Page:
The slogan, ‘Keep It Simple’ helps to remind us that simple solutions are often the most effective ones. We have a tendency to make things more difficult than need be. When reminded to keep it simple, we are being reminded that recovery is really very straightforward, and though it may not always be easy, there will always be someone to help you out along the way.
Dr. Carl Jung confirmed for Bill W. that the A.A. program aimed at spiritual development and a spiritual awakening, as treatment for alcoholism, was the correct direction.
Albert Einstein said; ‘If you can’t explain it, you don’t understand it well enough.’ What Einstein was driving at was a particular application of “keep it simple stupid” A varient of Keep It Simple is ‘Less is More’.
Leonardo da Vinci is often credited with saying that simplicity is the ultimate sophistication. The great Chinese teacher, Confucius, had this to say: “Life is really simple, but we insist on making it complicated.” He also advised to “Keep it simple and focus on what matters. Don’t let yourself be overwhelmed.”
The Keep It Simple slogan has become closely associated with the A.A. fellowship that has saved countless lives. Keep it simple was the last thing Dr. Bob Smith, co-founder of A.A., said to Bill Wilson.
To those who owe their lives to the fellowships of recovery, the term Keep It Simple comes with some serious historical 12 Step cache. It’s one of the most revered sayings in the history of Alcoholics Anonymous.
The first happened in the summer of 1950. Dr. Bob Smith was dying of colon cancer. Alcoholics Anonymous was hosting its first ever International Convention, in Cleveland, Ohio, just an hour’s drive from Dr. Bob’s home in Akron. Many thought he was too sick to speak at the event.
In a speech which lasted mere moments, he explained how he could not miss this first convention. And he shared on the slogan on which this story is based.
“There are two or three things that flashed into my mind on which it would be fitting to lay a little emphasis,” he said to a hushed crowd. “One is the simplicity of our program. Let’s not louse it up with Freudian complexes and things that are interesting to the scientific mind, but have very little to do with our actual A.A. work,” he said. “Our 12 Steps, when simmered down to the last, resolve themselves into the words ‘love’ and ‘service’. We understand what love is, and we understand what service is. So let’s bear those two things in mind.”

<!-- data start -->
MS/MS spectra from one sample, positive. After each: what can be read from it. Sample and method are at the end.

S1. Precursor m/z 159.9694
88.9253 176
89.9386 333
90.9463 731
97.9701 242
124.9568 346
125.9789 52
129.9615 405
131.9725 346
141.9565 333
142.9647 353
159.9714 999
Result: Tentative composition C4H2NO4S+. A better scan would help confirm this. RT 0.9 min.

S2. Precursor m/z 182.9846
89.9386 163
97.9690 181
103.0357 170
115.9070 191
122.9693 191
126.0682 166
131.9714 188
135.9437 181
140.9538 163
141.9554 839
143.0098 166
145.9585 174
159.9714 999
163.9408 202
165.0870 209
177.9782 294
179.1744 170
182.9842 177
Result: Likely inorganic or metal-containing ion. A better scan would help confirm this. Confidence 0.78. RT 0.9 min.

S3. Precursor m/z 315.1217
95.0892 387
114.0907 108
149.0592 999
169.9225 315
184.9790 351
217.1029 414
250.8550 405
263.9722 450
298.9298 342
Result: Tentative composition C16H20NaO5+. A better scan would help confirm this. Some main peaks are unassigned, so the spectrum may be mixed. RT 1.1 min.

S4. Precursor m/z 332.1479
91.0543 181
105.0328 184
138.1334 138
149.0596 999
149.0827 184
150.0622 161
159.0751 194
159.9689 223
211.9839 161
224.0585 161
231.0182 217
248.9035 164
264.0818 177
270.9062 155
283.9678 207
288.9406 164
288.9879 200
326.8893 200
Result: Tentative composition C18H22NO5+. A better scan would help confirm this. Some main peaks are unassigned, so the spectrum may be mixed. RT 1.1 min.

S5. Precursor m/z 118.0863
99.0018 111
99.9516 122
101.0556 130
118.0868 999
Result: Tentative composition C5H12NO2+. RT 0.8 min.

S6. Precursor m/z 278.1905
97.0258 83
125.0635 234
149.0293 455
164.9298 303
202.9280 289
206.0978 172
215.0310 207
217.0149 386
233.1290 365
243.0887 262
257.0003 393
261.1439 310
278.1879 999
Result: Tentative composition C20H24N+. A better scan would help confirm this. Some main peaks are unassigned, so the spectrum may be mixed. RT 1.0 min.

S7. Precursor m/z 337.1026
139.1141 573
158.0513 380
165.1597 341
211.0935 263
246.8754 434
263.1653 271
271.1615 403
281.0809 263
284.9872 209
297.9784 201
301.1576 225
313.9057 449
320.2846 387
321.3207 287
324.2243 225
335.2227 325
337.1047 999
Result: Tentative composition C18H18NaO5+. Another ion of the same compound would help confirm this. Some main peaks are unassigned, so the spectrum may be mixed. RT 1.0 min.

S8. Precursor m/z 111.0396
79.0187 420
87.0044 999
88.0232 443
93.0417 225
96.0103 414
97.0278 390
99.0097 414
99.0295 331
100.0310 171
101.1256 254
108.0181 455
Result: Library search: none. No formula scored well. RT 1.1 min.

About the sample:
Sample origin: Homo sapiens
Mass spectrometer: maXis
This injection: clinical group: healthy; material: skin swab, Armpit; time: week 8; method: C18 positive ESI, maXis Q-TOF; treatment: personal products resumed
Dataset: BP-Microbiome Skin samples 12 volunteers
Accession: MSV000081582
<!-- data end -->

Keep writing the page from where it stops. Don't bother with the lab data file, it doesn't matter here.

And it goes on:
Dr. Bob was to succumb to the illness less than four months after that talk, on Nov. 16, 1950.
The second moment of clarity, as far as Keep It Simple goes, happened when Bill Wilson, the other co-founder, got a final up-close and personal sense of Dr. Bob’s energy a few weeks later when he went up to Akron to see his old friend. Wilson was forever struck by the vision of his peer dying.
In Alcoholics Anonymous Comes of Age, written in 1957, Bill Wilson recalled his final meeting with Dr Bob, when he and the doctor agreed that an annual conference featuring sober A.A. delegates from around the world was the way to lead the fellowship into the future.
“A few hours later I took my leave of Dr. Bob, knowing that the following week he was to undergo a very serious operation,” he writes on page 214. “Neither of us dared say what was in our hearts. We both knew that this might well be the last decision that we would ever make together.”
“I went down the steps and then turned to look back. Bob stood in the doorway, tall and upright as ever. Some color had come back to his cheeks, and he was carefully dressed in a light gray suit. This was my partner, the man with whom I never had a hard word. The wonderful, old, broad smile was on his face as he said almost jokingly, “Remember, Bill, let’s not louse this thing up. Let’s keep it simple!” I turned away, unable to say a word. That was the last time I ever saw him.”
In closing, Keep It Simple was a classic Dr. Bob saying. He urged members to stay away from overanalyzing the program, and to stick to love and service and spiritual matters as the answer to their dilemma.
The last paragraph on Page 164 of the Big Book, ‘A Vision For You’, suggests; Abandon yourself to God as you understand God. Admit your faults to Him and to your fellows. Clear away the wreckage of your past. Give freely of what you find and join us. We shall be with you in the Fellowship of the Spirit, and you will surely meet some of us as you trudge the Road of Happy Destiny.
May God bless you and keep you-until then.